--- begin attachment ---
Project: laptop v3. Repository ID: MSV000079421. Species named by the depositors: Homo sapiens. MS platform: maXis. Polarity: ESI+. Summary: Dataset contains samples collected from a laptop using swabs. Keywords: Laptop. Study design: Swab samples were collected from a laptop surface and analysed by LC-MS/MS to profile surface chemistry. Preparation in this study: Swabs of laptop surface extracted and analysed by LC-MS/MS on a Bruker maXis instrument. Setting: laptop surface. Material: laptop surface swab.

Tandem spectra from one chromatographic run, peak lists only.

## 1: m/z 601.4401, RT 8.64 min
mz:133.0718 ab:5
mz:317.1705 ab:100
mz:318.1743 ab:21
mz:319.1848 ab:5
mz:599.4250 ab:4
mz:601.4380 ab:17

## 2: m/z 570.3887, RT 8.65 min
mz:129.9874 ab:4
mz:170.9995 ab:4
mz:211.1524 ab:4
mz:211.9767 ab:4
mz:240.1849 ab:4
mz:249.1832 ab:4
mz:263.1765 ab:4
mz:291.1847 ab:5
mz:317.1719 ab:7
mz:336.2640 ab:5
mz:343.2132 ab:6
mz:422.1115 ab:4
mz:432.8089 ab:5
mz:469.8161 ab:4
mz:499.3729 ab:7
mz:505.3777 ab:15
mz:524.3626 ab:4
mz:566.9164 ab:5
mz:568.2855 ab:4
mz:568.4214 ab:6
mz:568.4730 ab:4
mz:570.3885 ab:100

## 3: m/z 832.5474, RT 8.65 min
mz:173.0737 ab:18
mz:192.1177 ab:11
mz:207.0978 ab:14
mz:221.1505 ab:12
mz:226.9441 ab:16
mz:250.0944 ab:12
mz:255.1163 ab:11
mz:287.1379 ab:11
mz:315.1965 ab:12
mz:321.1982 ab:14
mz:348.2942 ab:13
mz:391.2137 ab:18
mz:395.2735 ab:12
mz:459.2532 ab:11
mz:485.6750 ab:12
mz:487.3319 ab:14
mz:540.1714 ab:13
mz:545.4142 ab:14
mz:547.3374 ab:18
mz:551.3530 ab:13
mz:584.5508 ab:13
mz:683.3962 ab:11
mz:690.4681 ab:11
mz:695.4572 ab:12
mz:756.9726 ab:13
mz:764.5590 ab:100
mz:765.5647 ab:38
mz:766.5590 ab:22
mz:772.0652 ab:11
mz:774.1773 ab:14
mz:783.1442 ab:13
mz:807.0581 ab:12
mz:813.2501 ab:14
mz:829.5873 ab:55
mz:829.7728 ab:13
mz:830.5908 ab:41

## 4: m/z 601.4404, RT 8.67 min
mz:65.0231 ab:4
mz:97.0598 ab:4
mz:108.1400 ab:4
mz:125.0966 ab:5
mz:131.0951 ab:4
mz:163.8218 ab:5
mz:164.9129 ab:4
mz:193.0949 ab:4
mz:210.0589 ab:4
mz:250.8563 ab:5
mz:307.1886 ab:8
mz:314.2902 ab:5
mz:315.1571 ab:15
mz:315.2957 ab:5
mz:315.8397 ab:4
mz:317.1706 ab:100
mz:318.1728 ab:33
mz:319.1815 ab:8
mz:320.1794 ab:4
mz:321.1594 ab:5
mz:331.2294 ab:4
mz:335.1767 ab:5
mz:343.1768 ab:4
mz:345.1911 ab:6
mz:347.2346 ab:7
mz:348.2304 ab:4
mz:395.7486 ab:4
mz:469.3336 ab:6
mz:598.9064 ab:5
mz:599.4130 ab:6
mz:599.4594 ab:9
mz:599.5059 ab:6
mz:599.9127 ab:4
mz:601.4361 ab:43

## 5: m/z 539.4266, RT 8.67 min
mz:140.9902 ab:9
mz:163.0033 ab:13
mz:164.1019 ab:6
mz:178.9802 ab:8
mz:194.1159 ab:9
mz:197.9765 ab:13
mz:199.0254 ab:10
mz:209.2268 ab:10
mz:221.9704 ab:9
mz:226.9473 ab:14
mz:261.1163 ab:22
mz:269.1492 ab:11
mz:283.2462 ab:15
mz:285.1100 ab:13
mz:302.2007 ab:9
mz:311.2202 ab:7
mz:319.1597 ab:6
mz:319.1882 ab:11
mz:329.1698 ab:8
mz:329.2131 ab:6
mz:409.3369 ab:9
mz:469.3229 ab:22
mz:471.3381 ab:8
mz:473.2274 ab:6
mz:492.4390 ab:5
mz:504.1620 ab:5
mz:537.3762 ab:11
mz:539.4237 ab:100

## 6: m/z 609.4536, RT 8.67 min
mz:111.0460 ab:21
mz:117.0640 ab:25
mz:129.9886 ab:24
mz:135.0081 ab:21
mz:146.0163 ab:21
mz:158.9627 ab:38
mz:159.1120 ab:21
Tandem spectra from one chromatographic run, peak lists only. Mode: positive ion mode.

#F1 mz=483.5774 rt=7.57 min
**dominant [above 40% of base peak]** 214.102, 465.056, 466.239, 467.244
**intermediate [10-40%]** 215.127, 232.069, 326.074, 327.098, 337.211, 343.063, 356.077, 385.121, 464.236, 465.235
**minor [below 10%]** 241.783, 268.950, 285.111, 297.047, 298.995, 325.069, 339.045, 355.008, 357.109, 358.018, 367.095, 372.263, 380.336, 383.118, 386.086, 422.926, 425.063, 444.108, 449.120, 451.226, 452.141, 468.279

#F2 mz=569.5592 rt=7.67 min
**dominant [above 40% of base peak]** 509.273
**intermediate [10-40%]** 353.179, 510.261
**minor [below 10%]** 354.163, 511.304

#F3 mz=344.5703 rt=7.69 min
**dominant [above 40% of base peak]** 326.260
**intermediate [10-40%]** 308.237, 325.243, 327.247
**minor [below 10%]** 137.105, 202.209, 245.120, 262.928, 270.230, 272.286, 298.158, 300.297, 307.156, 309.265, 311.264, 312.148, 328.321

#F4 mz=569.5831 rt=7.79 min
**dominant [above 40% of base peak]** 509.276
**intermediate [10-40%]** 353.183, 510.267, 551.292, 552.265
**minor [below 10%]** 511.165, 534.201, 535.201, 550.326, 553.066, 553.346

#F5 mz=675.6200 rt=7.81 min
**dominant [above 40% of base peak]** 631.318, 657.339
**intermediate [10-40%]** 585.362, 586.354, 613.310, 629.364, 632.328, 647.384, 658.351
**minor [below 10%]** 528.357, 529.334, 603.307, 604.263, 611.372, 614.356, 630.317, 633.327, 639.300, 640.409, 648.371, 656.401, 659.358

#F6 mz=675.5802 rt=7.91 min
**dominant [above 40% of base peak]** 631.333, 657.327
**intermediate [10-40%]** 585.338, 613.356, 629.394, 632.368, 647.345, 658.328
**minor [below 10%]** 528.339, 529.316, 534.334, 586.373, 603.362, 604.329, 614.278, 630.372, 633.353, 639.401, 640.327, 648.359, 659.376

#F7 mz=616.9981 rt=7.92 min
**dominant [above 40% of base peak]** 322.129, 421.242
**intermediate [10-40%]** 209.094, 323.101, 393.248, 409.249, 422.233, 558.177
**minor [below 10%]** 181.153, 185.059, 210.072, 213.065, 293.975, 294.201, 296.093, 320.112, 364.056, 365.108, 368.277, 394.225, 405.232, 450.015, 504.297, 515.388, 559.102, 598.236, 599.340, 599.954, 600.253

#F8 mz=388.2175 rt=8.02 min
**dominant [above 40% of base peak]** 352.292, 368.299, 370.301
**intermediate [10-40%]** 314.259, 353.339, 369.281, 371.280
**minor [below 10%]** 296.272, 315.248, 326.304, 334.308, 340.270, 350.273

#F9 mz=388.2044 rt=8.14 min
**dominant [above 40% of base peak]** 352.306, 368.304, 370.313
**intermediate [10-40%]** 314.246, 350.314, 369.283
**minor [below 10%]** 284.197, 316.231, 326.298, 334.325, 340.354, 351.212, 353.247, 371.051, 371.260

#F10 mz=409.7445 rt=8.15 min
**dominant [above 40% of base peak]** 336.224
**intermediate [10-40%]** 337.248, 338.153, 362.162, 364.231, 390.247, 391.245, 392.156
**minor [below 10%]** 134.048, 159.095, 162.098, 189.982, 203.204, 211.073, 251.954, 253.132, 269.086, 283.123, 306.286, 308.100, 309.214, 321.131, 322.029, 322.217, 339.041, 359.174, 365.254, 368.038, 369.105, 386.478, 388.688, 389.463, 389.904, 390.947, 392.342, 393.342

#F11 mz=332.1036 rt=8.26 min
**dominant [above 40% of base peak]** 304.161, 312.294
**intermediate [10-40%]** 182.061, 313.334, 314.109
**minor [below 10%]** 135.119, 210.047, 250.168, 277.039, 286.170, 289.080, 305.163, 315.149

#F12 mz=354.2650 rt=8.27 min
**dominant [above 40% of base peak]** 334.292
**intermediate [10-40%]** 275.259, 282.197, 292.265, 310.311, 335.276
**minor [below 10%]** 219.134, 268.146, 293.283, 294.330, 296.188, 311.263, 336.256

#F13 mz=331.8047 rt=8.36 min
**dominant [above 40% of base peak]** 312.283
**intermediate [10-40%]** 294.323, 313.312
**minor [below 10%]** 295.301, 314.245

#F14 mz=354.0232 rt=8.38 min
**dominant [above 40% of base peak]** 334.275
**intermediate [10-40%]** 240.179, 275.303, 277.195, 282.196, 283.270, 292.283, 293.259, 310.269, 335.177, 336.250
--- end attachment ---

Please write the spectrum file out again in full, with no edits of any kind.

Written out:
Project: laptop v3. Repository ID: MSV000079421. Species named by the depositors: Homo sapiens. MS platform: maXis. Polarity: ESI+. Summary: Dataset contains samples collected from a laptop using swabs. Keywords: Laptop. Study design: Swab samples were collected from a laptop surface and analysed by LC-MS/MS to profile surface chemistry. Preparation in this study: Swabs of laptop surface extracted and analysed by LC-MS/MS on a Bruker maXis instrument. Setting: laptop surface. Material: laptop surface swab.

Tandem spectra from one chromatographic run, peak lists only.

## 1: m/z 601.4401, RT 8.64 min
mz:133.0718 ab:5
mz:317.1705 ab:100
mz:318.1743 ab:21
mz:319.1848 ab:5
mz:599.4250 ab:4
mz:601.4380 ab:17

## 2: m/z 570.3887, RT 8.65 min
mz:129.9874 ab:4
mz:170.9995 ab:4
mz:211.1524 ab:4
mz:211.9767 ab:4
mz:240.1849 ab:4
mz:249.1832 ab:4
mz:263.1765 ab:4
mz:291.1847 ab:5
mz:317.1719 ab:7
mz:336.2640 ab:5
mz:343.2132 ab:6
mz:422.1115 ab:4
mz:432.8089 ab:5
mz:469.8161 ab:4
mz:499.3729 ab:7
mz:505.3777 ab:15
mz:524.3626 ab:4
mz:566.9164 ab:5
mz:568.2855 ab:4
mz:568.4214 ab:6
mz:568.4730 ab:4
mz:570.3885 ab:100

## 3: m/z 832.5474, RT 8.65 min
mz:173.0737 ab:18
mz:192.1177 ab:11
mz:207.0978 ab:14
mz:221.1505 ab:12
mz:226.9441 ab:16
mz:250.0944 ab:12
mz:255.1163 ab:11
mz:287.1379 ab:11
mz:315.1965 ab:12
mz:321.1982 ab:14
mz:348.2942 ab:13
mz:391.2137 ab:18
mz:395.2735 ab:12
mz:459.2532 ab:11
mz:485.6750 ab:12
mz:487.3319 ab:14
mz:540.1714 ab:13
mz:545.4142 ab:14
mz:547.3374 ab:18
mz:551.3530 ab:13
mz:584.5508 ab:13
mz:683.3962 ab:11
mz:690.4681 ab:11
mz:695.4572 ab:12
mz:756.9726 ab:13
mz:764.5590 ab:100
mz:765.5647 ab:38
mz:766.5590 ab:22
mz:772.0652 ab:11
mz:774.1773 ab:14
mz:783.1442 ab:13
mz:807.0581 ab:12
mz:813.2501 ab:14
mz:829.5873 ab:55
mz:829.7728 ab:13
mz:830.5908 ab:41

## 4: m/z 601.4404, RT 8.67 min
mz:65.0231 ab:4
mz:97.0598 ab:4
mz:108.1400 ab:4
mz:125.0966 ab:5
mz:131.0951 ab:4
mz:163.8218 ab:5
mz:164.9129 ab:4
mz:193.0949 ab:4
mz:210.0589 ab:4
mz:250.8563 ab:5
mz:307.1886 ab:8
mz:314.2902 ab:5
mz:315.1571 ab:15
mz:315.2957 ab:5
mz:315.8397 ab:4
mz:317.1706 ab:100
mz:318.1728 ab:33
mz:319.1815 ab:8
mz:320.1794 ab:4
mz:321.1594 ab:5
mz:331.2294 ab:4
mz:335.1767 ab:5
mz:343.1768 ab:4
mz:345.1911 ab:6
mz:347.2346 ab:7
mz:348.2304 ab:4
mz:395.7486 ab:4
mz:469.3336 ab:6
mz:598.9064 ab:5
mz:599.4130 ab:6
mz:599.4594 ab:9
mz:599.5059 ab:6
mz:599.9127 ab:4
mz:601.4361 ab:43

## 5: m/z 539.4266, RT 8.67 min
mz:140.9902 ab:9
mz:163.0033 ab:13
mz:164.1019 ab:6
mz:178.9802 ab:8
mz:194.1159 ab:9
mz:197.9765 ab:13
mz:199.0254 ab:10
mz:209.2268 ab:10
mz:221.9704 ab:9
mz:226.9473 ab:14
mz:261.1163 ab:22
mz:269.1492 ab:11
mz:283.2462 ab:15
mz:285.1100 ab:13
mz:302.2007 ab:9
mz:311.2202 ab:7
mz:319.1597 ab:6
mz:319.1882 ab:11
mz:329.1698 ab:8
mz:329.2131 ab:6
mz:409.3369 ab:9
mz:469.3229 ab:22
mz:471.3381 ab:8
mz:473.2274 ab:6
mz:492.4390 ab:5
mz:504.1620 ab:5
mz:537.3762 ab:11
mz:539.4237 ab:100

## 6: m/z 609.4536, RT 8.67 min
mz:111.0460 ab:21
mz:117.0640 ab:25
mz:129.9886 ab:24
mz:135.0081 ab:21
mz:146.0163 ab:21
mz:158.9627 ab:38
mz:159.1120 ab:21
Tandem spectra from one chromatographic run, peak lists only. Mode: positive ion mode.

#F1 mz=483.5774 rt=7.57 min
**dominant [above 40% of base peak]** 214.102, 465.056, 466.239, 467.244
**intermediate [10-40%]** 215.127, 232.069, 326.074, 327.098, 337.211, 343.063, 356.077, 385.121, 464.236, 465.235
**minor [below 10%]** 241.783, 268.950, 285.111, 297.047, 298.995, 325.069, 339.045, 355.008, 357.109, 358.018, 367.095, 372.263, 380.336, 383.118, 386.086, 422.926, 425.063, 444.108, 449.120, 451.226, 452.141, 468.279

#F2 mz=569.5592 rt=7.67 min
**dominant [above 40% of base peak]** 509.273
**intermediate [10-40%]** 353.179, 510.261
**minor [below 10%]** 354.163, 511.304

#F3 mz=344.5703 rt=7.69 min
**dominant [above 40% of base peak]** 326.260
**intermediate [10-40%]** 308.237, 325.243, 327.247
**minor [below 10%]** 137.105, 202.209, 245.120, 262.928, 270.230, 272.286, 298.158, 300.297, 307.156, 309.265, 311.264, 312.148, 328.321

#F4 mz=569.5831 rt=7.79 min
**dominant [above 40% of base peak]** 509.276
**intermediate [10-40%]** 353.183, 510.267, 551.292, 552.265
**minor [below 10%]** 511.165, 534.201, 535.201, 550.326, 553.066, 553.346

#F5 mz=675.6200 rt=7.81 min
**dominant [above 40% of base peak]** 631.318, 657.339
**intermediate [10-40%]** 585.362, 586.354, 613.310, 629.364, 632.328, 647.384, 658.351
**minor [below 10%]** 528.357, 529.334, 603.307, 604.263, 611.372, 614.356, 630.317, 633.327, 639.300, 640.409, 648.371, 656.401, 659.358

#F6 mz=675.5802 rt=7.91 min
**dominant [above 40% of base peak]** 631.333, 657.327
**intermediate [10-40%]** 585.338, 613.356, 629.394, 632.368, 647.345, 658.328
**minor [below 10%]** 528.339, 529.316, 534.334, 586.373, 603.362, 604.329, 614.278, 630.372, 633.353, 639.401, 640.327, 648.359, 659.376

#F7 mz=616.9981 rt=7.92 min
**dominant [above 40% of base peak]** 322.129, 421.242
**intermediate [10-40%]** 209.094, 323.101, 393.248, 409.249, 422.233, 558.177
**minor [below 10%]** 181.153, 185.059, 210.072, 213.065, 293.975, 294.201, 296.093, 320.112, 364.056, 365.108, 368.277, 394.225, 405.232, 450.015, 504.297, 515.388, 559.102, 598.236, 599.340, 599.954, 600.253

#F8 mz=388.2175 rt=8.02 min
**dominant [above 40% of base peak]** 352.292, 368.299, 370.301
**intermediate [10-40%]** 314.259, 353.339, 369.281, 371.280
**minor [below 10%]** 296.272, 315.248, 326.304, 334.308, 340.270, 350.273

#F9 mz=388.2044 rt=8.14 min
**dominant [above 40% of base peak]** 352.306, 368.304, 370.313
**intermediate [10-40%]** 314.246, 350.314, 369.283
**minor [below 10%]** 284.197, 316.231, 326.298, 334.325, 340.354, 351.212, 353.247, 371.051, 371.260

#F10 mz=409.7445 rt=8.15 min
**dominant [above 40% of base peak]** 336.224
**intermediate [10-40%]** 337.248, 338.153, 362.162, 364.231, 390.247, 391.245, 392.156
**minor [below 10%]** 134.048, 159.095, 162.098, 189.982, 203.204, 211.073, 251.954, 253.132, 269.086, 283.123, 306.286, 308.100, 309.214, 321.131, 322.029, 322.217, 339.041, 359.174, 365.254, 368.038, 369.105, 386.478, 388.688, 389.463, 389.904, 390.947, 392.342, 393.342

#F11 mz=332.1036 rt=8.26 min
**dominant [above 40% of base peak]** 304.161, 312.294
**intermediate [10-40%]** 182.061, 313.334, 314.109
**minor [below 10%]** 135.119, 210.047, 250.168, 277.039, 286.170, 289.080, 305.163, 315.149

#F12 mz=354.2650 rt=8.27 min
**dominant [above 40% of base peak]** 334.292
**intermediate [10-40%]** 275.259, 282.197, 292.265, 310.311, 335.276
**minor [below 10%]** 219.134, 268.146, 293.283, 294.330, 296.188, 311.263, 336.256

#F13 mz=331.8047 rt=8.36 min
**dominant [above 40% of base peak]** 312.283
**intermediate [10-40%]** 294.323, 313.312
**minor [below 10%]** 295.301, 314.245

#F14 mz=354.0232 rt=8.38 min
**dominant [above 40% of base peak]** 334.275
**intermediate [10-40%]** 240.179, 275.303, 277.195, 282.196, 283.270, 292.283, 293.259, 310.269, 335.177, 336.250